Why is the most profitable company in the US, led by the richest man, abusing workers? Because it can.

Robert Reich, via an op-ed in The Guardian, blasted Amazon for its unconscionable labor practices, which are coming to light more and more because of the historic union election vote happening in Alabama this month.

He writes:

All this is coming to a head in several ways.

Over the next eight days, Amazon faces a union vote at its warehouse in Bessemer, Alabama. If successful, it would be Amazon’s first US-based union in its nearly 27-year history.

Conditions in Amazon warehouses would please Kim Jong-un – strict production quotas, 10-hour workdays with only two half-hour breaks, unsafe procedures, arbitrary firings ‘and they track our every move’, Jennifer Bates, a worker at Bessemer, told the Senate budget committee on Wednesday.

To thwart the union drive, Amazon has required Bessemer workers to attend anti-union meetings, warned workers they’d have to pay union dues (wrong – Alabama is a “right-to-work” state that bars mandatory dues), and intimidated and harassed organizers.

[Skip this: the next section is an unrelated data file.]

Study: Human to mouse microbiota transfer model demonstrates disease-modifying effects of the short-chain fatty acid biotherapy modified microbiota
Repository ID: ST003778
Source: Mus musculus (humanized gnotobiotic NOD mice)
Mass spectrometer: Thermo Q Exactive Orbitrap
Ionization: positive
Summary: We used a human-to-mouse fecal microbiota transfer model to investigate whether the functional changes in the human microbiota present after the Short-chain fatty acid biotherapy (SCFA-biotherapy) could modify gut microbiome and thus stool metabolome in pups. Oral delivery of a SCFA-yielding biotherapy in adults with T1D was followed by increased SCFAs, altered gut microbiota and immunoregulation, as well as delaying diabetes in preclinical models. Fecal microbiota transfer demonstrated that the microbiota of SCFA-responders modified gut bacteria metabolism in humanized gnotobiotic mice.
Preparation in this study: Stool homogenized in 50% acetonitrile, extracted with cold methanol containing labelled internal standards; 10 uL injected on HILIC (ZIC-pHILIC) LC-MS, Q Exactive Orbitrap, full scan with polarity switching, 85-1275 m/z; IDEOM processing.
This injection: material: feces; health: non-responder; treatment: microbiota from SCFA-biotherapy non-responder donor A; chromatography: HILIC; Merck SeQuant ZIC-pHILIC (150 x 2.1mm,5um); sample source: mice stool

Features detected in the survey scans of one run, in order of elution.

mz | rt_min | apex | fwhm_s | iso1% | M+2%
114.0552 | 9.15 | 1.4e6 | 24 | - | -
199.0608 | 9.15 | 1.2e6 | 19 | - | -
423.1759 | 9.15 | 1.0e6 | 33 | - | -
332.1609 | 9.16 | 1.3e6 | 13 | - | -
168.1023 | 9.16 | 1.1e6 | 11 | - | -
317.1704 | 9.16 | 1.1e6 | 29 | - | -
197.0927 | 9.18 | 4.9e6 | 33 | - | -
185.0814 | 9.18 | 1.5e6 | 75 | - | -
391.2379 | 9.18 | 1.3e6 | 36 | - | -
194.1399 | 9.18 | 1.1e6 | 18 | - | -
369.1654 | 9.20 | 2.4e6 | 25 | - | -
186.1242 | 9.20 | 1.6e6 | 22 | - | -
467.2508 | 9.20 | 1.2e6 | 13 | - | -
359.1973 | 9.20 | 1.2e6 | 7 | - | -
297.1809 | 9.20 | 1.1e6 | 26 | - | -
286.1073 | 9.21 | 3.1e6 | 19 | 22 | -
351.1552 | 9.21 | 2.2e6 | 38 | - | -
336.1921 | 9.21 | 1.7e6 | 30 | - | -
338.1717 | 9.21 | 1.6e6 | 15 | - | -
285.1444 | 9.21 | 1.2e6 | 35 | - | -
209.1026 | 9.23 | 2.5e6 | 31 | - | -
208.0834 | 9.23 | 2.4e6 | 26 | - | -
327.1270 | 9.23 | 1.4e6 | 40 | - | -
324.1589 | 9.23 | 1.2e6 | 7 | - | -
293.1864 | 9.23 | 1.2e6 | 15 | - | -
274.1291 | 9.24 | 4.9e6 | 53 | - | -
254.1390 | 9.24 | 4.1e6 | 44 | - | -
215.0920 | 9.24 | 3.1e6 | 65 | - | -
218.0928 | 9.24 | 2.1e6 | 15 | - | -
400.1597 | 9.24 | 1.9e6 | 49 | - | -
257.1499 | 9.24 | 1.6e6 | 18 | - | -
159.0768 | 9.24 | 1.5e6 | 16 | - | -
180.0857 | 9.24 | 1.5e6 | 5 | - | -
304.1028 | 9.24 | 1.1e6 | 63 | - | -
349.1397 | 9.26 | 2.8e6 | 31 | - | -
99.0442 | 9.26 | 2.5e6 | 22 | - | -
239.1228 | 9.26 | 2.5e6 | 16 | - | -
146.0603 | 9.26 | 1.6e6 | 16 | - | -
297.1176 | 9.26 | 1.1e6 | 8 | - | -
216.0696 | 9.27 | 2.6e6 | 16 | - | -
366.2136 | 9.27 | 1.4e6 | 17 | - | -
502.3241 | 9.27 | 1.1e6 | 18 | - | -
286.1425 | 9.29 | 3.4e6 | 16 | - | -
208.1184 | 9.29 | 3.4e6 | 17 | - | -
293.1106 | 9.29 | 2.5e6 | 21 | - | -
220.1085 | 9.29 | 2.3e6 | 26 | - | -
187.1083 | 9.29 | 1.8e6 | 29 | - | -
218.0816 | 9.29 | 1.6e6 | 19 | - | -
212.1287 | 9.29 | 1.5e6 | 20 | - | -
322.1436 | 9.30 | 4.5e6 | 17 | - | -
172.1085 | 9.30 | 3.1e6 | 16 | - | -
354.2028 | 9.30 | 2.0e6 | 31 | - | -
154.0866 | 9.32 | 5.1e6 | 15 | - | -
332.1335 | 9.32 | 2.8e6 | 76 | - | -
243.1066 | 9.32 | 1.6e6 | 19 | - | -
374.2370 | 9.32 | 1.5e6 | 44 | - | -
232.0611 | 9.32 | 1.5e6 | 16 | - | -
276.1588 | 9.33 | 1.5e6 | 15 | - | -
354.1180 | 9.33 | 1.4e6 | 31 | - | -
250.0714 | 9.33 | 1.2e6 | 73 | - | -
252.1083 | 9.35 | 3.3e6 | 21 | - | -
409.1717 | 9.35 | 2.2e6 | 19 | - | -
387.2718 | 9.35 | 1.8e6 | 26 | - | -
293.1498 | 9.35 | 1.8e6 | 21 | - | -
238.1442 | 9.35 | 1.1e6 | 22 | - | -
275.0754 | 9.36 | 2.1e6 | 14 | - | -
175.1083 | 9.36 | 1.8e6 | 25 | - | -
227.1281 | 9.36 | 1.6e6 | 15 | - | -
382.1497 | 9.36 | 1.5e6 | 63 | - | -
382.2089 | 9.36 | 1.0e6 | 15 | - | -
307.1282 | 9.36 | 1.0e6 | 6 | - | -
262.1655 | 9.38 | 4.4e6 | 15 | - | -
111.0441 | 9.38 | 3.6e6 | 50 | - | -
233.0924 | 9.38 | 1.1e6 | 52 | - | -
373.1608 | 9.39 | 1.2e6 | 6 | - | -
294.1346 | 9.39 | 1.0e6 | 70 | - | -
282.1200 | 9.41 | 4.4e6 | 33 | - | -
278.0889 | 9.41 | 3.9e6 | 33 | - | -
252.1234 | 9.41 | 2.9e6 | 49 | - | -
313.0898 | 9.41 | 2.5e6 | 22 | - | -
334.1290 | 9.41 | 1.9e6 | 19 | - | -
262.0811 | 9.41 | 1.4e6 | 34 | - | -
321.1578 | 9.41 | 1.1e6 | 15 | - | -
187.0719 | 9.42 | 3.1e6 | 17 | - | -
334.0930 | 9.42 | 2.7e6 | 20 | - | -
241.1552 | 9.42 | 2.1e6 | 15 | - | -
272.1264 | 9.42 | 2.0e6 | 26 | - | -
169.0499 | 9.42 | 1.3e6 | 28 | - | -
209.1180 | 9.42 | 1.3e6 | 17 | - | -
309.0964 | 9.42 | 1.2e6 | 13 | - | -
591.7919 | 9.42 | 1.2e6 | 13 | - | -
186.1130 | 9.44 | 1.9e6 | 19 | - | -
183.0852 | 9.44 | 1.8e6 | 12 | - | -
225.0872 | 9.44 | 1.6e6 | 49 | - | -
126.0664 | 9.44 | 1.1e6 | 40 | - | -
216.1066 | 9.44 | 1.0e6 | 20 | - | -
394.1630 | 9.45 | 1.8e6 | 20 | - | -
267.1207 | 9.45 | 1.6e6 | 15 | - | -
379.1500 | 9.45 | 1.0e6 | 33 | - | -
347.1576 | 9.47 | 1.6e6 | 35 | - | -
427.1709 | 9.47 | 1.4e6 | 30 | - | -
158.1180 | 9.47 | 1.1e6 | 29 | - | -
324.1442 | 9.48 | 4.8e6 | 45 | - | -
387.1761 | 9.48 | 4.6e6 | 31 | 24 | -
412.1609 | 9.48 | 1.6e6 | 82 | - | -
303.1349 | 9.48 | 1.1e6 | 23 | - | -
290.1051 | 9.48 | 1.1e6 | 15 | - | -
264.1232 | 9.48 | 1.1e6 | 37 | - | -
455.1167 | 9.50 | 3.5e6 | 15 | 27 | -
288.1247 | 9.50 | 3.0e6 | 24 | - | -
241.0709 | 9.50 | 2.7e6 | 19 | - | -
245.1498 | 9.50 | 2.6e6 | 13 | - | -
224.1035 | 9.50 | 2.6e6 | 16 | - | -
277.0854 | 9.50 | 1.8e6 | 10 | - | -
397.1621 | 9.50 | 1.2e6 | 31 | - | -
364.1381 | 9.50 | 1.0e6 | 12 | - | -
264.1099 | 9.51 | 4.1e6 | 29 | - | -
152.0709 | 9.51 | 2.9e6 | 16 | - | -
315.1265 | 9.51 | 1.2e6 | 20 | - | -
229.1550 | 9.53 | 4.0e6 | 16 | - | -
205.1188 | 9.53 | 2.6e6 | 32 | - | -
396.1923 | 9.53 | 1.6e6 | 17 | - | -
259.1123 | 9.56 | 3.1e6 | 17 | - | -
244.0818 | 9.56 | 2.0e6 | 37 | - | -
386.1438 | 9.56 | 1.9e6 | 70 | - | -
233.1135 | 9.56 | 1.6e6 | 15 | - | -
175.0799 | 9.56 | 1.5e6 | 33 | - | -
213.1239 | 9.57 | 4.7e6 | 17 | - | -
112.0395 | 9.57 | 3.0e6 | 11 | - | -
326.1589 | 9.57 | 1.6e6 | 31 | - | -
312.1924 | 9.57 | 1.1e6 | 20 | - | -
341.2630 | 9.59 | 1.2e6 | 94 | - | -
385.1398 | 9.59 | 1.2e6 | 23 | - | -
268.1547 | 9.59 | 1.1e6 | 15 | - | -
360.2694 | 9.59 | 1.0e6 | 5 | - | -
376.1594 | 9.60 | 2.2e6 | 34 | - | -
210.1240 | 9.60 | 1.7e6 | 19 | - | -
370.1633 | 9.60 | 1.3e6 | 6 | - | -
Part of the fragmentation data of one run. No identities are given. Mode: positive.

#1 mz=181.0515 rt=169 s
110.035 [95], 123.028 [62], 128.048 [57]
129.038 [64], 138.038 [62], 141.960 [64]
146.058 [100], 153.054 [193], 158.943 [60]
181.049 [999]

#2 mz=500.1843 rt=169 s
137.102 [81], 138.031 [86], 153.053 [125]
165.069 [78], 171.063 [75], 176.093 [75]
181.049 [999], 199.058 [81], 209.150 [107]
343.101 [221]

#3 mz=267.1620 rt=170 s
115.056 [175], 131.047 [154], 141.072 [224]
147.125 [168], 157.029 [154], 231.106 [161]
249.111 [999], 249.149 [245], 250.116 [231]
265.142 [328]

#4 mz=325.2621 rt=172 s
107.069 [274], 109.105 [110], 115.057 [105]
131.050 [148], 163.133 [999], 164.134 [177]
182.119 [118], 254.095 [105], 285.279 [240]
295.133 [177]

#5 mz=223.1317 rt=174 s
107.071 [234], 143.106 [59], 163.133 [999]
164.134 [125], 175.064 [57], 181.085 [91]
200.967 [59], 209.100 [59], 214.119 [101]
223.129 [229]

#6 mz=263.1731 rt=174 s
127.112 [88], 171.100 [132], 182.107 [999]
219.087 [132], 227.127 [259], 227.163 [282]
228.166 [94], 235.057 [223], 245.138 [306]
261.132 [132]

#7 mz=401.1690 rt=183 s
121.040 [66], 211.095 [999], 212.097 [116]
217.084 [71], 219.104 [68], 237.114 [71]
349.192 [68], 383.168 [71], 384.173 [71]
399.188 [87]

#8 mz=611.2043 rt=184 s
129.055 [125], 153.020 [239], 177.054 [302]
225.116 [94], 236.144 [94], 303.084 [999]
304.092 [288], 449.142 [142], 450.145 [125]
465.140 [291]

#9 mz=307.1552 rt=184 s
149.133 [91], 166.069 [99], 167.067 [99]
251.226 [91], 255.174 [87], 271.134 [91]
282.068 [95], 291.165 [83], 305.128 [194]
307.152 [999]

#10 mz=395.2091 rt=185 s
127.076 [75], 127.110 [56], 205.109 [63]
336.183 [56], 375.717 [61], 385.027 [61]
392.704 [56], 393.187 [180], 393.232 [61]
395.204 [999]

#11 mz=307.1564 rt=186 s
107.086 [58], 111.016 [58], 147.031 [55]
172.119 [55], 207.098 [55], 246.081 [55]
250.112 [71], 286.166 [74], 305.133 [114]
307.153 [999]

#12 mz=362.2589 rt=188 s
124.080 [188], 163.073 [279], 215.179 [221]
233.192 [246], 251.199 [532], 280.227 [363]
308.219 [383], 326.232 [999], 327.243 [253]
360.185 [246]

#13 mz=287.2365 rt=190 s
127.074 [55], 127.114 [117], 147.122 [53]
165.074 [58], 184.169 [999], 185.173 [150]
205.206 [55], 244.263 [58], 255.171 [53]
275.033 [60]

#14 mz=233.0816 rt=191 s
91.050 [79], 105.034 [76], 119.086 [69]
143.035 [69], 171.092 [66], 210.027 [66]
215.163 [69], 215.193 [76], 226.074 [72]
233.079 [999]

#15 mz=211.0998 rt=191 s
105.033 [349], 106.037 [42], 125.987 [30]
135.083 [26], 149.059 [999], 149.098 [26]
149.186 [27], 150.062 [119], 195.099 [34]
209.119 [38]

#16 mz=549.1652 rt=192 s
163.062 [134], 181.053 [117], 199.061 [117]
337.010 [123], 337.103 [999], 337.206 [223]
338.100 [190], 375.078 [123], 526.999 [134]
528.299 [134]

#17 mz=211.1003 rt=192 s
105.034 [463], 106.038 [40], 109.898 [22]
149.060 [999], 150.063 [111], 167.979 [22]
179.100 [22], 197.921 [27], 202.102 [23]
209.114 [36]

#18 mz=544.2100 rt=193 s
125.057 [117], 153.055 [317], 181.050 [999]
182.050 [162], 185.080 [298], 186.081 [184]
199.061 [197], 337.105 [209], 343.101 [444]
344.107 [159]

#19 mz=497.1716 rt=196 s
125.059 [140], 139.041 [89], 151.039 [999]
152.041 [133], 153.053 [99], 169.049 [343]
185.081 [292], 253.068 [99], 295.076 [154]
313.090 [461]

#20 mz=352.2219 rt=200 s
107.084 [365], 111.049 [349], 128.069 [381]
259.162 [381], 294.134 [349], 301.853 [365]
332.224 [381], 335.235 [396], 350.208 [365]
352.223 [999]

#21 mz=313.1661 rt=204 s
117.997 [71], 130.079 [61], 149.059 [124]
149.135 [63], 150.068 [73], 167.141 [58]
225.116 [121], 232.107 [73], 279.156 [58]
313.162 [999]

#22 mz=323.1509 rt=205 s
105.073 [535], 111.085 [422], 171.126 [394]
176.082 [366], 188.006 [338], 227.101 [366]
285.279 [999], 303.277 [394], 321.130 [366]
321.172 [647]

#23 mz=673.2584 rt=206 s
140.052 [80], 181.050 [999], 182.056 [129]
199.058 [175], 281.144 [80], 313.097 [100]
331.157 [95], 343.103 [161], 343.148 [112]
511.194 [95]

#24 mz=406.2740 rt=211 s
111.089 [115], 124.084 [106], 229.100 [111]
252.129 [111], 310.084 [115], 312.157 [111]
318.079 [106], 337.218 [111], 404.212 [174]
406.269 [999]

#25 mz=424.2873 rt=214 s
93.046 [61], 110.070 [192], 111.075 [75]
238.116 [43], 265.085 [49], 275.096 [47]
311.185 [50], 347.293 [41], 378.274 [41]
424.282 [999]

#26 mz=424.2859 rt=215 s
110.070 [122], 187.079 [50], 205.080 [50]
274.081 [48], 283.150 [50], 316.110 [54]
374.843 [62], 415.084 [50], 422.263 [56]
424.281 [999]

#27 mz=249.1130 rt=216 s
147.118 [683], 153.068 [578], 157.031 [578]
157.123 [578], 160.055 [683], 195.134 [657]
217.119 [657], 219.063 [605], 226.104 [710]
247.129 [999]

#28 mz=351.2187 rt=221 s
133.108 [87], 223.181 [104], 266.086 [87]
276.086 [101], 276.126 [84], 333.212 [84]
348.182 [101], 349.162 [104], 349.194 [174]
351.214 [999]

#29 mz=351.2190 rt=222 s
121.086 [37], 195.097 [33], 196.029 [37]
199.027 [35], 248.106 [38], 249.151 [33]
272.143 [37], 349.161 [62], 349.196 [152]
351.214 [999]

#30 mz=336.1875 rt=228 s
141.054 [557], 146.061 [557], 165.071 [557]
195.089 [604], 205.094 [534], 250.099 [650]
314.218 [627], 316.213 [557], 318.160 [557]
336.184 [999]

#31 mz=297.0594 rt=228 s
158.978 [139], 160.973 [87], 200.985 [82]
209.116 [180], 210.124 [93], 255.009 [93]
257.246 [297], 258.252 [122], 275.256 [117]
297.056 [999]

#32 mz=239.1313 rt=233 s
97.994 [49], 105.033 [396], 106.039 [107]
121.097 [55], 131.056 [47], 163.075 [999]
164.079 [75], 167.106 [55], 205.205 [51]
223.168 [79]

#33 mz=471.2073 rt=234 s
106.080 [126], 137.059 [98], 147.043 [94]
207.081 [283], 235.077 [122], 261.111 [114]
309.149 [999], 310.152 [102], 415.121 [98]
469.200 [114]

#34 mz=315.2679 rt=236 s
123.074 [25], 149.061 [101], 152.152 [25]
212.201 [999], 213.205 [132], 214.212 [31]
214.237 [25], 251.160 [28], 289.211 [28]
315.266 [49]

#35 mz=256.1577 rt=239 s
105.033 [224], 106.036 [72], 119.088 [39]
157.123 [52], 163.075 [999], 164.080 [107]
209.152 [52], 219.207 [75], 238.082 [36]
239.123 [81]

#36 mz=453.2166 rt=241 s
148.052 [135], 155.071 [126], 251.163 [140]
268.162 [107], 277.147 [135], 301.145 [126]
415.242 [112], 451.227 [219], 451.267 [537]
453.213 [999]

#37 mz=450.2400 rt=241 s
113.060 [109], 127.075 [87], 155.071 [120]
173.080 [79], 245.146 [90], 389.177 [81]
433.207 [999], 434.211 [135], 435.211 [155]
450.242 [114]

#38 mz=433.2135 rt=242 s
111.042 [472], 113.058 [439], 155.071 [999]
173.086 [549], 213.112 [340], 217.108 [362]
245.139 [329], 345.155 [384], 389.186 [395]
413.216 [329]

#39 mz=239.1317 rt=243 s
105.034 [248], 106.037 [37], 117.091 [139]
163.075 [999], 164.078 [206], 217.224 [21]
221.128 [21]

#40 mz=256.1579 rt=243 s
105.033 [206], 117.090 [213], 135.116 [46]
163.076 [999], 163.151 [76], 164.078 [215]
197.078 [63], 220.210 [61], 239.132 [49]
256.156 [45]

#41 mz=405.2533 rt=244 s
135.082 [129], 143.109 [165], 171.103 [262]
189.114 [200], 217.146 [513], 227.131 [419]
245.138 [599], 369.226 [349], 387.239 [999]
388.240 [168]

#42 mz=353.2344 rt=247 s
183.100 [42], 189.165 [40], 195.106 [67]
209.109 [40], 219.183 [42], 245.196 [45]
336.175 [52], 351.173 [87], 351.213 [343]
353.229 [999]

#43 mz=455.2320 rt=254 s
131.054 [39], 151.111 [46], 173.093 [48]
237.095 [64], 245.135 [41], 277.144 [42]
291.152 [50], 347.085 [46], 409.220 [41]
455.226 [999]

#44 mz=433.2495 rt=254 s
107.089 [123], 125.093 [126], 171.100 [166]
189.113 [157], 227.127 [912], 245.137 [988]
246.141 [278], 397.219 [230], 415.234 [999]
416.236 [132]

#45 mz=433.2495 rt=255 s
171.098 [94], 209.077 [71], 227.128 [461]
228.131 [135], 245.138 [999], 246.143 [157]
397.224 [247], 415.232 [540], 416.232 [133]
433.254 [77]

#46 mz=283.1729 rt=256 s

Why is Amazon abusing its workers?

The company isn’t exactly hard-up. It’s the most profitable firm in America. Its executive chairman and largest shareholder, Jeff Bezos, is the richest man in the world, holding more wealth than the bottom 39% of Americans put together.

Amazon is abusing workers because it can.

Fifty years ago, General Motors was the largest employer in America. The typical GM worker earned $35 an hour in today’s dollars and had a major say over working conditions. Today’s largest employers are Amazon and Walmart, each paying about $15 an hour and treating workers like cattle.

The typical GM worker wasn’t ‘worth’ more than twice today’s Amazon or Walmart worker and didn’t have more valuable insights about how work should be organized. The difference is GM workers a half-century ago had a strong union, summoning the collective bargaining power of more than a third of the entire American workforce.

By contrast, today’s Amazon and Walmart workers are on their own. And because only 6.4% of America’s private-sector workers are unionized, there’s little collective pressure on Amazon or Walmart to treat their workers any better.”

For the rest of Reich’s piece, visit The Guardian here.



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